Change : Five Principles for Leading Organizational Change
Laura Ricci Supports Good People Doing Great Things
She focuses on increasing sales, and building teams capable of "monster growth." With several turn arounds in her portfolio, she has helped shape management teams and adjust leadership approach.
Laura's firm, 1Ricci LLC is based in Milwaukee Wisconsin, USA and she works primarily in the US and Canada. www.1Ricci.com is the firm's website.
I’m currently working with an organization that is facing challenges similar to those faced by a half dozen others I’ve worked with – how to successfully change behavior along with systems and processes.
Over the years, I’ve discovered five principles that are crucial to effectively leading organizational change:
Principle 1 : Every Organization is NOT Different
“You must understand…we’re different.” The first time I heard that, I believed it too, and I allowed objections based on that belief to delay necessary changes by nine months. Instead of forging ahead, I pursued compliance through consensus. I moved slowly. Fortunately for that organization, they were able to afford the delay.
The next client I worked with didn’t have the luxury of waiting. Market share was evaporating. And they had less than six months to avert layoffs. So I pushed through all the objections and resistance and installed the system they needed.
I learned that while some customizing always occurs, it’s never more than five percent of the finished change initiative. Don’t delay by entertaining the “we’re different” mindset. Find examples of others who faced similar circumstances and made the changes necessary to meet them. Find out how they did it - and then get going! Once the changes begin to work, you can tweak and adjust as needed.
Principle 2 : Do Not Require Compliance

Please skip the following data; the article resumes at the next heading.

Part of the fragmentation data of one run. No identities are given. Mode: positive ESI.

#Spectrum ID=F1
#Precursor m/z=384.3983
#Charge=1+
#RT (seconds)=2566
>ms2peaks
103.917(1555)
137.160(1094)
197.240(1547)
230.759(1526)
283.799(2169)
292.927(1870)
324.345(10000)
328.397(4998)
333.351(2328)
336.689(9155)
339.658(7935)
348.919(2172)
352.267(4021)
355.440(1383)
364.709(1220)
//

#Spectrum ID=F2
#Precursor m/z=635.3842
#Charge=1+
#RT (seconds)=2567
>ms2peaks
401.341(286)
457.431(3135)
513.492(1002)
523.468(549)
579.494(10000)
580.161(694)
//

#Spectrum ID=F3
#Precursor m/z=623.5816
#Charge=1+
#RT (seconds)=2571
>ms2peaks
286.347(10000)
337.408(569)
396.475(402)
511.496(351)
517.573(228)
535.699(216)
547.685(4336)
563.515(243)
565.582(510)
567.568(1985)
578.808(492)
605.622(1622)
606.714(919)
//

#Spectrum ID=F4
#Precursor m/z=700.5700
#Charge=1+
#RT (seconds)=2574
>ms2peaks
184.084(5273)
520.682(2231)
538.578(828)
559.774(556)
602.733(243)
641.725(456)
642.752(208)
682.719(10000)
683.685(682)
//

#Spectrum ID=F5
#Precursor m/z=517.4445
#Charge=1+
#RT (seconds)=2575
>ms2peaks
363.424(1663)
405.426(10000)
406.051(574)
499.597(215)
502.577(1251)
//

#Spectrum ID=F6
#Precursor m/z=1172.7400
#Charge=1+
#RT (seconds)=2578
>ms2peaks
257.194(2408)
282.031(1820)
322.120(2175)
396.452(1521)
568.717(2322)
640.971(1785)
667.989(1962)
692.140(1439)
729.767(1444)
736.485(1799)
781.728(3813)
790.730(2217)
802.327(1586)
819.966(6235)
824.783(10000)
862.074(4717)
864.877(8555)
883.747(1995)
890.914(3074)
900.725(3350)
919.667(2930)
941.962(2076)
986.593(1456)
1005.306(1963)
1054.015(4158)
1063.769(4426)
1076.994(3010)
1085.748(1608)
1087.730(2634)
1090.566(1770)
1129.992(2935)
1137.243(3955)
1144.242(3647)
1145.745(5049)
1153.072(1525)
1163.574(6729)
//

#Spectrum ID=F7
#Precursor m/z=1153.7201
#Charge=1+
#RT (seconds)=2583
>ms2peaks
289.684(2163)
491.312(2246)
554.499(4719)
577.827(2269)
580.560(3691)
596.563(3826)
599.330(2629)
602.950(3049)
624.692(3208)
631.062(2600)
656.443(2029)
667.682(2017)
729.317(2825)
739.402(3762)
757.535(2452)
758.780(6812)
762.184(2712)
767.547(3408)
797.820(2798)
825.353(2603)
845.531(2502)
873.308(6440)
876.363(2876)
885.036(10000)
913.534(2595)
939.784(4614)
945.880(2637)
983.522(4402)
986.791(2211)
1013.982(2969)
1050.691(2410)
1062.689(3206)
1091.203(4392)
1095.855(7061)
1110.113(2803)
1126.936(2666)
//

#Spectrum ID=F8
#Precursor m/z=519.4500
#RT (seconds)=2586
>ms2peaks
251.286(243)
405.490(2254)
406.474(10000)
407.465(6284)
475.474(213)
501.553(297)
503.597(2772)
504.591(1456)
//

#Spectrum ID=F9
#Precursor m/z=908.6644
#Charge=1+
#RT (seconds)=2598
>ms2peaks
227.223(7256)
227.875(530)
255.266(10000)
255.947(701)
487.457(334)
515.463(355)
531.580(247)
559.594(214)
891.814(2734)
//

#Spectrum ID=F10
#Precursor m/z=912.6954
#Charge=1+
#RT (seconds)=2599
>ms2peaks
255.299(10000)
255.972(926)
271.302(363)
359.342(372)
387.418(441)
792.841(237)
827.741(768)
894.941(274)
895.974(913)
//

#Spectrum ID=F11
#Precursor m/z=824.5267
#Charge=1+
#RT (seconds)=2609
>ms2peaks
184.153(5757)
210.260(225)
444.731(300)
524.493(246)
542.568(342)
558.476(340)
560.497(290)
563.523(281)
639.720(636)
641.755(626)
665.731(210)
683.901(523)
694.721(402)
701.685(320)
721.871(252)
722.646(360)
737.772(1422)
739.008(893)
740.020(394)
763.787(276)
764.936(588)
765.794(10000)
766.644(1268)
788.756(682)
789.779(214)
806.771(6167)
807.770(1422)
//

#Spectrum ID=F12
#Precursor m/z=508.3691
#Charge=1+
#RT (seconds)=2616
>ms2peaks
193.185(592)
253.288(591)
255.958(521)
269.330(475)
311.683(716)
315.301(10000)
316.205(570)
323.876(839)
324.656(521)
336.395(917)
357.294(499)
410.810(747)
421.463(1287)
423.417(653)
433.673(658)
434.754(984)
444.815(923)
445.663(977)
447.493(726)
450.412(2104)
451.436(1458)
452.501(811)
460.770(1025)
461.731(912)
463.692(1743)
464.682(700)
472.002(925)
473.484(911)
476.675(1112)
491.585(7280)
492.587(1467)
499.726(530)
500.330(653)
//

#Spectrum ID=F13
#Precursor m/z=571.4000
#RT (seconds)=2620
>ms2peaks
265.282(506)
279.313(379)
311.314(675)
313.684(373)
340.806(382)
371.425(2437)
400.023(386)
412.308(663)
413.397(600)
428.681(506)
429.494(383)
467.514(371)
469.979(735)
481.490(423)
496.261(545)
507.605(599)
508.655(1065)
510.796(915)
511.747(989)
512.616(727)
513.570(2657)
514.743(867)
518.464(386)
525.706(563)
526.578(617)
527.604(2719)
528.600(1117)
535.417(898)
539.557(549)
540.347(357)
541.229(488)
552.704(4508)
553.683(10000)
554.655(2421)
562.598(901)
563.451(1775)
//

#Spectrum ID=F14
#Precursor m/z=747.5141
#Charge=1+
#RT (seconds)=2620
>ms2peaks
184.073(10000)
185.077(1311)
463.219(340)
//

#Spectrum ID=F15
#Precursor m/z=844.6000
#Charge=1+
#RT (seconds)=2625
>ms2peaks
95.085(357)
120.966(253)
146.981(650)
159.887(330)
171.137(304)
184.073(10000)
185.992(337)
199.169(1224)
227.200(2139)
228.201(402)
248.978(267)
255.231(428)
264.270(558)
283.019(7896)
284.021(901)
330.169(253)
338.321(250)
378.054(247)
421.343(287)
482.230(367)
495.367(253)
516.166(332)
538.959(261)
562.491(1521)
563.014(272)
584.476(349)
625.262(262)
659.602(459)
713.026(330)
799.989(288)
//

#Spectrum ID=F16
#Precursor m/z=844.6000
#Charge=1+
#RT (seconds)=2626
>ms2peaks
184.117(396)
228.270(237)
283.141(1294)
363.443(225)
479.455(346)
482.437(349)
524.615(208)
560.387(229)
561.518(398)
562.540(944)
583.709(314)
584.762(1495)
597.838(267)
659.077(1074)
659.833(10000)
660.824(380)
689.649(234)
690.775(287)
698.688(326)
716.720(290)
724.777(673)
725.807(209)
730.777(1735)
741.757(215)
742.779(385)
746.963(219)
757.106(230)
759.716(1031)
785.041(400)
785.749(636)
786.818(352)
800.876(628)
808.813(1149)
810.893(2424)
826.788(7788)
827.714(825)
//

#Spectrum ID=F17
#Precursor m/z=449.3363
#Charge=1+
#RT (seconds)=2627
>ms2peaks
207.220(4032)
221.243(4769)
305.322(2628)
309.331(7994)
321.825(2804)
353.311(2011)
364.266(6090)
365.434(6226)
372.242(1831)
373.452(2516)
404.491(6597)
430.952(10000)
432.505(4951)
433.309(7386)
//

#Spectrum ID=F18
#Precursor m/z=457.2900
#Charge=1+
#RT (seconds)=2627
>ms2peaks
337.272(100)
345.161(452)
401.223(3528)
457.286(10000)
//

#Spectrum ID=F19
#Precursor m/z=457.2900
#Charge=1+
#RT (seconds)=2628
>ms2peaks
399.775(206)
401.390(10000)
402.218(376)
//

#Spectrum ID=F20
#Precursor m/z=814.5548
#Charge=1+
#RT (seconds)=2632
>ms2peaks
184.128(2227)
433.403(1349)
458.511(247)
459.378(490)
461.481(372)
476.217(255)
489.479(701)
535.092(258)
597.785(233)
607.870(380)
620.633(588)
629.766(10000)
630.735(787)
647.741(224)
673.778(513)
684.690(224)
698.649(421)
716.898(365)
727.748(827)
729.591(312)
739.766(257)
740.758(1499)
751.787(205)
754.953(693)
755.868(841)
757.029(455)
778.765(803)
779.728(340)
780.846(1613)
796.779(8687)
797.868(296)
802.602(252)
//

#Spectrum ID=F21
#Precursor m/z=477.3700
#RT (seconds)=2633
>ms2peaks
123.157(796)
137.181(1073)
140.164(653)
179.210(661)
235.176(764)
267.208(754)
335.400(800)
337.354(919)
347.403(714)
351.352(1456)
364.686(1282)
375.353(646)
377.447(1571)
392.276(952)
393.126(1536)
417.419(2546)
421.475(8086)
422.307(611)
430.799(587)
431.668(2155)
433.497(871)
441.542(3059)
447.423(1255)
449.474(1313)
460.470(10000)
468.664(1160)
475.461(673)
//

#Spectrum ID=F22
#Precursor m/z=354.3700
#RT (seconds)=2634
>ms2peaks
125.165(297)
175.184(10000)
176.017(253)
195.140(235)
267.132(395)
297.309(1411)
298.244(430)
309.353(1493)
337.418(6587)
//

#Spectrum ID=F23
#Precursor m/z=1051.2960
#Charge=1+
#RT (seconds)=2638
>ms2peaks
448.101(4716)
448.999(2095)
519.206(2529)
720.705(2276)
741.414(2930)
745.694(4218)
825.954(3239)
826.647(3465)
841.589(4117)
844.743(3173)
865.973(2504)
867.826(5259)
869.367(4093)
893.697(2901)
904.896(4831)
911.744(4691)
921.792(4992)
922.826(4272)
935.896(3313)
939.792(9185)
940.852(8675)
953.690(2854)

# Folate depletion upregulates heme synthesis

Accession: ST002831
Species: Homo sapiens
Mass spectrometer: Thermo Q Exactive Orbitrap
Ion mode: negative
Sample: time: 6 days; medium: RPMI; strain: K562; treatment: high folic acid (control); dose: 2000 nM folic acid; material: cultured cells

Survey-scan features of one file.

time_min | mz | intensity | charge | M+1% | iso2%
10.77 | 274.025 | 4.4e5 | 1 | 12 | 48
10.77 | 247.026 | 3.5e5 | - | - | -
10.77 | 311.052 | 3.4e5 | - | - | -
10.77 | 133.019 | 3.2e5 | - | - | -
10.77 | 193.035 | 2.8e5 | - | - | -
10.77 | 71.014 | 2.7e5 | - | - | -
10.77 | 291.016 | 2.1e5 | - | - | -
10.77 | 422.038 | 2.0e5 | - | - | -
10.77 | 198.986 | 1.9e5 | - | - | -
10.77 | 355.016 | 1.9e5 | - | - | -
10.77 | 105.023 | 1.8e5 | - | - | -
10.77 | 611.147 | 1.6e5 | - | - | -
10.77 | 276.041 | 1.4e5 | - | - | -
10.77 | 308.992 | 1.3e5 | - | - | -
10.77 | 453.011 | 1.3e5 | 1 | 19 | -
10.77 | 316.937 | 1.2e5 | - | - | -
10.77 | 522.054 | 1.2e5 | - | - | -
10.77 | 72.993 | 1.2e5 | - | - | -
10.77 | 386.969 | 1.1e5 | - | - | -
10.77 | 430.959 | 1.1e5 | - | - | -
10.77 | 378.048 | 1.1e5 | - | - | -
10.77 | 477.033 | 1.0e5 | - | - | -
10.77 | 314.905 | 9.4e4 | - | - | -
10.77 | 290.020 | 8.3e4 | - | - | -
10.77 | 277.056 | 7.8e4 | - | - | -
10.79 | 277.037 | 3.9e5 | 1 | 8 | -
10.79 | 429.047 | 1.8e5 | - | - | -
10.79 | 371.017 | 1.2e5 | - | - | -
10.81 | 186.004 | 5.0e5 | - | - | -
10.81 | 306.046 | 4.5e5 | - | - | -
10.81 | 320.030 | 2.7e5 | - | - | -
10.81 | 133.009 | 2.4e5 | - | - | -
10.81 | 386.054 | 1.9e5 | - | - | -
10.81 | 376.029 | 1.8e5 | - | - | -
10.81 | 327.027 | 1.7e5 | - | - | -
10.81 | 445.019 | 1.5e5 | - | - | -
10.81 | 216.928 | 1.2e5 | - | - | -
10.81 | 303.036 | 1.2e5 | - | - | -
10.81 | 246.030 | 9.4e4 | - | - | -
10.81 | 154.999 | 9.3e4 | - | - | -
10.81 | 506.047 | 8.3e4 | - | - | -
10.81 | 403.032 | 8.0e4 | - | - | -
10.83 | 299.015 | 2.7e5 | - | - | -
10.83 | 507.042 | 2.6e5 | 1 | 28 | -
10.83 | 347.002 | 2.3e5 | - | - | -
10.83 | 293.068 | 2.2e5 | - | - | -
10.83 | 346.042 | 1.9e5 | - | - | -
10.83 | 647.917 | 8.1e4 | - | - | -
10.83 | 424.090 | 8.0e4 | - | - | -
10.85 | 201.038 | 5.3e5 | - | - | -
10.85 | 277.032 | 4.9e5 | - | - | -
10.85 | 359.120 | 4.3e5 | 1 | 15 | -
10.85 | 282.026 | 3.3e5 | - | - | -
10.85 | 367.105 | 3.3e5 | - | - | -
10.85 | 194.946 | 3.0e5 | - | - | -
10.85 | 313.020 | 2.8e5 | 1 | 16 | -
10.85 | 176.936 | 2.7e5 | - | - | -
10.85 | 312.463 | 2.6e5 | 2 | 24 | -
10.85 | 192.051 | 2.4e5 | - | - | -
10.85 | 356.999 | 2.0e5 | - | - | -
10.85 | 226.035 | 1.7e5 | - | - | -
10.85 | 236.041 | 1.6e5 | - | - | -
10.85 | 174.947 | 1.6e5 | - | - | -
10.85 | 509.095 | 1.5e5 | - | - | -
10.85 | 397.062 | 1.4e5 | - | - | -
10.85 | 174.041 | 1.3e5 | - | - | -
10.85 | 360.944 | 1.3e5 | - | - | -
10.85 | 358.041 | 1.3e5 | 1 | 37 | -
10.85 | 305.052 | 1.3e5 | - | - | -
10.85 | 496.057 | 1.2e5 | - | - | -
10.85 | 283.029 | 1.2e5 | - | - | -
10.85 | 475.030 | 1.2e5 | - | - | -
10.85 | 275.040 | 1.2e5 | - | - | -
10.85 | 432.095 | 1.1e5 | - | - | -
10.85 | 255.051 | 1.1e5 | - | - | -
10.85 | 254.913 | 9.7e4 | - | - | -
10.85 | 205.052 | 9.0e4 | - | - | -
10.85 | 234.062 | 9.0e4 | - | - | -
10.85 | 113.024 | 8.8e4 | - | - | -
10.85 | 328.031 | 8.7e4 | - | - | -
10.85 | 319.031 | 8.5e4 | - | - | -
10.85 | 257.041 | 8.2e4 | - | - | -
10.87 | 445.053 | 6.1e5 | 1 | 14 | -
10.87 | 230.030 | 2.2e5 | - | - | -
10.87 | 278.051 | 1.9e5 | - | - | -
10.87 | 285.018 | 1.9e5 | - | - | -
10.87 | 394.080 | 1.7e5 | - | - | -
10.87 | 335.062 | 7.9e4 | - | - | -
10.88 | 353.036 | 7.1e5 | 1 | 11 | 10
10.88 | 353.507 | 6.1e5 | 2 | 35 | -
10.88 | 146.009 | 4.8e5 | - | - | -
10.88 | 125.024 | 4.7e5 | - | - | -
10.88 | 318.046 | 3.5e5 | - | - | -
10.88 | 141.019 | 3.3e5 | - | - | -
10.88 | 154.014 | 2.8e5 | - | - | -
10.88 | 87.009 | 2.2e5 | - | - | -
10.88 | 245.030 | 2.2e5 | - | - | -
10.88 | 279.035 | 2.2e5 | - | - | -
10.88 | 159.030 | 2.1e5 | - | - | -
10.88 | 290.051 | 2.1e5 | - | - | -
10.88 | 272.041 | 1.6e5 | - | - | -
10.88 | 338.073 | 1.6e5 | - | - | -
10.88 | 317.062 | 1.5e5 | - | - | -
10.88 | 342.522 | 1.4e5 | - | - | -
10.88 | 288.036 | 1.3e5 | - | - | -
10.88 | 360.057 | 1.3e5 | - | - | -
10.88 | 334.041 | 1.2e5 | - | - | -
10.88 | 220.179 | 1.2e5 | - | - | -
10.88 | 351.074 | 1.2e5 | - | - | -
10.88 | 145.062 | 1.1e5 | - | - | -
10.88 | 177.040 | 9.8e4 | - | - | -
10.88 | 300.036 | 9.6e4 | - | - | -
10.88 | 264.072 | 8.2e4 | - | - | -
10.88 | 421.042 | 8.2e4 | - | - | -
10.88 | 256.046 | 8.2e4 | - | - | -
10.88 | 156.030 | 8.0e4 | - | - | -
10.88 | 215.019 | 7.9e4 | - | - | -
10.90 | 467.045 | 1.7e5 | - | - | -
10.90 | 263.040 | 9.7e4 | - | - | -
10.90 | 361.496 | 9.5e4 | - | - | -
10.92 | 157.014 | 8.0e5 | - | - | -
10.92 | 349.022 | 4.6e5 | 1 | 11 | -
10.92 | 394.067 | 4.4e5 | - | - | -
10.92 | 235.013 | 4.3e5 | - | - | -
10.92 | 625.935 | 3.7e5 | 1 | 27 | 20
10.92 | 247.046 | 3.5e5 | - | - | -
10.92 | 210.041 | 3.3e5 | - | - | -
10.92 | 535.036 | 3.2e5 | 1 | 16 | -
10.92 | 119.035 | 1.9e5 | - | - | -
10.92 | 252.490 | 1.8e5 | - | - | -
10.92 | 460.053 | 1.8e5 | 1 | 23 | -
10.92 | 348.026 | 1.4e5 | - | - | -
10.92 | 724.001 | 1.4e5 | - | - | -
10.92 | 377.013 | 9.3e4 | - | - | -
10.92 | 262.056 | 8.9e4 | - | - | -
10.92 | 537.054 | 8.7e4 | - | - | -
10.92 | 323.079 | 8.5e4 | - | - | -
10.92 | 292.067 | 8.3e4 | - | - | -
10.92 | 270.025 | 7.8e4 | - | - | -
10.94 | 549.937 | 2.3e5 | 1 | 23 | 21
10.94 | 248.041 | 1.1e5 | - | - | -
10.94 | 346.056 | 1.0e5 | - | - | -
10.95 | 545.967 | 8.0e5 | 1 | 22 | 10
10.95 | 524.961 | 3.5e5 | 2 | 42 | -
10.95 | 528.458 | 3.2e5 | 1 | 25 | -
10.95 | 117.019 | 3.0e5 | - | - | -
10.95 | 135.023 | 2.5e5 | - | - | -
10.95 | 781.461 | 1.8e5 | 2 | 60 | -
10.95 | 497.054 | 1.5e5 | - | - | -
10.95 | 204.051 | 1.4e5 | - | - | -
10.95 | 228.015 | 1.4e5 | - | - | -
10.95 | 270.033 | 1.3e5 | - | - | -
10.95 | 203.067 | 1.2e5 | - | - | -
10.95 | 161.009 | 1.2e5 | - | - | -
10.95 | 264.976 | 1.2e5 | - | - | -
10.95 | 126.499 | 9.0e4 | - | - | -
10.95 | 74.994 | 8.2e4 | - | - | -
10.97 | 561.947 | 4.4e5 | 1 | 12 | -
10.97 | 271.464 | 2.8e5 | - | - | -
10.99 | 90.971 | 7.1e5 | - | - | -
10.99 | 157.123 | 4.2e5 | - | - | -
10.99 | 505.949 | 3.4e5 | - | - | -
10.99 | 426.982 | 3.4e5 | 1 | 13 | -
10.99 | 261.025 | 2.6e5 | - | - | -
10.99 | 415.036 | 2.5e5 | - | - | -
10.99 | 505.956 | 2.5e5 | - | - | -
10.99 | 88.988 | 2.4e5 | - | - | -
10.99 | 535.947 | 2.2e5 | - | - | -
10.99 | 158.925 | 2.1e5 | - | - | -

People forced to change will find a way to sabotage the effort. Systems, processes and behavior are paths of thought in people’s minds, and you can’t take an inventory of how they’re thinking. You can only measure the results, making it difficult to see the early warning signals of failure.
So don’t keep your change plan a secret - but don’t require people to comply with your changes. Even when change is presented as optional, you still have plenty of resistance to deal with.
Principle 3 : Let the Lurkers and Naysayers Join the Party Quietly
People change their minds easier if they aren’t put in the position of having to take a public stand. Some organizations unveil their changes with great fanfare and then spotlight anyone who objects. That approach only provides a stage for the attention seekers who see an opportunity to derail the change effort. It also “sets their feet in concrete” - they become champions of their opinion and feel obligated to oppose you.
Don’t embarrass these folks by singling them out. Instead, ignore their outbursts and whines. Once the party is underway, make it easy for them to slip in quietly through the back door – and welcome them when they do !
Principle 4 : Wait For Your Knight to Arrive
Don’t target the group in most need of change or your most promising group. Rather, train your change agents and then wait for interested parties to raise their hands and come forward. There will always be people in enough pain or with enough ambition to try anything to succeed - they are your knights. And they needn't have shining armor.
Wait for just one or two individuals or groups who are ready to give your changes a try. Help them become successful, and watch the rest of your people follow!
Principle 5 : Make Your Knights Successful
Once the “early adopters” arrive, make sure they get everything they need to succeed. You’ll be at the beginning of a learning curve, so your first attempts need resources lavished on them.You can always trim later; quick wins are essential to the success of your efforts, so don’t be stingy.Throw everything at these early opportunities - failure is not an option.
The most expensive path to change is tiny incremental success that is unconvincing and delays universal adoption.When early successes happen, communicate them to everyone in the organization so the victories are obvious and convincing.
How Are Your Change Programs Going ?
Chances are you may be facing the challenges of making changes in your own organization. I’d welcome an opportunity to discuss what you’re experiencing and share some of the ways I can help you be successful.
© Copyright Laura Ricci, 2005